Distances and Bearings between
Matched Features v. 2.1
Last modified: September 4, 2007
TOPICS: ArcView 3.x, Distance, Bearing, View, Analysis, Tools, Centroid, Closest Edge, Selected Features, Matched Features, Paired Features, Common Attribute Values
AUTHOR: Jeff Jenness
DESCRIPTION: This extension calculates the distance and bearing between features with identical attribute values, allowing you to generate connecting lines and calculate data for specific sets of features.
Output options include a Results table containing various user-selected fields such as distance and bearing between features, X/Y coordinates, centroids vs. closest edges, etc. You can also generate a polyline shapefile of the lines connecting features or draw graphic connecting lines in the view.
Centroids vs. Closest Edges: If desired, this extension can calculate the distance and bearing between the centroids of the Input and Comparison features as well as the distance and bearing between the closest edges of those features. For example, if two polygon themes are used in the analysis, then this extension will determine what points on the edges of the respective polygons (not necessarily vertices) are closest to each other, and calculate the distance and bearing based on these closest points. If the features intersect or if one lies within the other, the distance between edges will be zero but there will still be a calculated value for the distance between centroids. You can have graphics drawn connecting the centroids and/or the closest edges of the respective features.
All or only selected records: You can either use all the features in your input and comparison themes, or only a selected subset of those features for the analysis. If any features in either theme are selected, then only those selected features in that theme will be used in the analysis. If no features are selected, then all features in that theme will be used in the analysis.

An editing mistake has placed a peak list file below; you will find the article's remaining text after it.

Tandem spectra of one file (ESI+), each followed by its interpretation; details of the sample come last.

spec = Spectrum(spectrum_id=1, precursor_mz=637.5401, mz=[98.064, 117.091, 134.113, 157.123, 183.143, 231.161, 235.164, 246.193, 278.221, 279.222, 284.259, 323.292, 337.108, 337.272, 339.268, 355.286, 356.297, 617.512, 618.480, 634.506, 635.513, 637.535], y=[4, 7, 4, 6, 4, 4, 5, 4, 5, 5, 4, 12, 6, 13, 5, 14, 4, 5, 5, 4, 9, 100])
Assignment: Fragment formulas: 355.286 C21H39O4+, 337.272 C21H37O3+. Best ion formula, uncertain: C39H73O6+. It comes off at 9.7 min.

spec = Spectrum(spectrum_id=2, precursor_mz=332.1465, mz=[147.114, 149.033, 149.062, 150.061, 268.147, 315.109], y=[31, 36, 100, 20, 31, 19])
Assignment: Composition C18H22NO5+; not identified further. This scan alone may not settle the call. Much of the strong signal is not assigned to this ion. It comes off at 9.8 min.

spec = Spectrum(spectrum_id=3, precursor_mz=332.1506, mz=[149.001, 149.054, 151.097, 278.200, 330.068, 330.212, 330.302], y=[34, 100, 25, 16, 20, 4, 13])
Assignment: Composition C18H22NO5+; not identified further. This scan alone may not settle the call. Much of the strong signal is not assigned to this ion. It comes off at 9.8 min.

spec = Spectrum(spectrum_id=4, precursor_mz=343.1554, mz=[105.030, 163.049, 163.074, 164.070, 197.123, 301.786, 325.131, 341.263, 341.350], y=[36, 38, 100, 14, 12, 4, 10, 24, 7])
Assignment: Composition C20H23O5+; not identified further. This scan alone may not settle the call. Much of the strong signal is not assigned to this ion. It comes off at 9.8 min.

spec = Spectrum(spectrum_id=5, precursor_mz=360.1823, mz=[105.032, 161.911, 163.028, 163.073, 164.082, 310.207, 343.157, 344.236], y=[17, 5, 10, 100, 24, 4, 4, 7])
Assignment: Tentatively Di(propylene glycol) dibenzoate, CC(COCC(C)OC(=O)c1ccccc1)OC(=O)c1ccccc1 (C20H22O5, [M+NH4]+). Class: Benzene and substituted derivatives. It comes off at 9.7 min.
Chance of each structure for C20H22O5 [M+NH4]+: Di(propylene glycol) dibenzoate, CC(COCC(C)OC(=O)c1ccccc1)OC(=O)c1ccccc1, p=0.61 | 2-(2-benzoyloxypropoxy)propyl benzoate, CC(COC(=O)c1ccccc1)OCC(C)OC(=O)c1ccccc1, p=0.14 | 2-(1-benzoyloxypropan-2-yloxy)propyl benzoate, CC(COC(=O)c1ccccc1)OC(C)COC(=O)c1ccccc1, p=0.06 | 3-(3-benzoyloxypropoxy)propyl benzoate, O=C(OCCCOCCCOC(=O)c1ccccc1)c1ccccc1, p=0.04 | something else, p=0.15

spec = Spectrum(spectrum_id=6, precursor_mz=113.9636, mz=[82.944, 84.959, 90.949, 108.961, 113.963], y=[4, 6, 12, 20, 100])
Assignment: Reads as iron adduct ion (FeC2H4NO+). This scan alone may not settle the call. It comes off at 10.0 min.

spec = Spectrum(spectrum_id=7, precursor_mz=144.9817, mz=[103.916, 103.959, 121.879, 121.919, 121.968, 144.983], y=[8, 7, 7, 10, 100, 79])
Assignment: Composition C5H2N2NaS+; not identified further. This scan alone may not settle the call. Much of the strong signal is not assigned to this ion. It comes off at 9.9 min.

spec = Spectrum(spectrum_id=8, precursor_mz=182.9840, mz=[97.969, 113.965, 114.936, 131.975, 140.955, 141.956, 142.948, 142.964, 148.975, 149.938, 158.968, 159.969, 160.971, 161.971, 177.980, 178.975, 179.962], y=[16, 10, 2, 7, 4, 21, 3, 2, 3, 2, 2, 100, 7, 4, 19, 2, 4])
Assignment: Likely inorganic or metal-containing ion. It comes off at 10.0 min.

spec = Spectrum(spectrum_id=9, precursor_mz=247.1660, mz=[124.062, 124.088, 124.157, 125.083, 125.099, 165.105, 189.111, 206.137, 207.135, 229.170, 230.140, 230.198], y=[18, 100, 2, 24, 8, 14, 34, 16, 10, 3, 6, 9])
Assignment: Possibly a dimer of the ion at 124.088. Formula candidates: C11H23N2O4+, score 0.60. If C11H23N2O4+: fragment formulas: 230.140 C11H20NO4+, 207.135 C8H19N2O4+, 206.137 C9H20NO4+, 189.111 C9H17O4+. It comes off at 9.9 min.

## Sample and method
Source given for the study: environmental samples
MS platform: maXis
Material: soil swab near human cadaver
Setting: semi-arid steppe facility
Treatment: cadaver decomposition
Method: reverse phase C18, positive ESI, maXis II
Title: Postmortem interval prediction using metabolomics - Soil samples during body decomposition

Projected vs. Unprojected Views: If your original data are in Lat/Long coordinates (the Geographic Projection) and your View has been projected, then you have the option to calculate data based on either the Geographic Projection (latitude/longitude) or the View Projection. The choice of projections can dramatically affect distances, bearings and coordinates of closest edge points.
Geodesic Curves: If your data are all in point format and if they are in geographic coordinates (i.e. Latitude/Longitude or “Unprojected”), then you have to option to calculate distances and bearings using geodesic curves in order to get the most accurate measures possible.
Add a Record Number Field to Tables: This extension requires that the input and comparison theme attribute tables have a field containing unique ID values that can be used to identify each feature. If such a field is not available, then this extension includes a function to generate a field of record numbers in your table (see Adding a Record Number Field below).
If either the input or comparison feature has a unique Selection value, then there will be no matching features and therefore Distance, Bearing and Edge Coordinates will be assigned the value -9999. No polylines will be generated in this case.
REQUIRES: This extension requires that the file "avdlog.dll" be present in the ArcView/BIN32 directory (or $AVBIN/avdlog.dll) and that the Dialog Designer extension be located in your ArcView/ext32 directory, which they usually are if you're running AV 3.1 or better. The Dialog Designer doesn't have to be loaded; it just has to be available. If you are running AV 3.0a, you can download the appropriate files for free from ESRI at: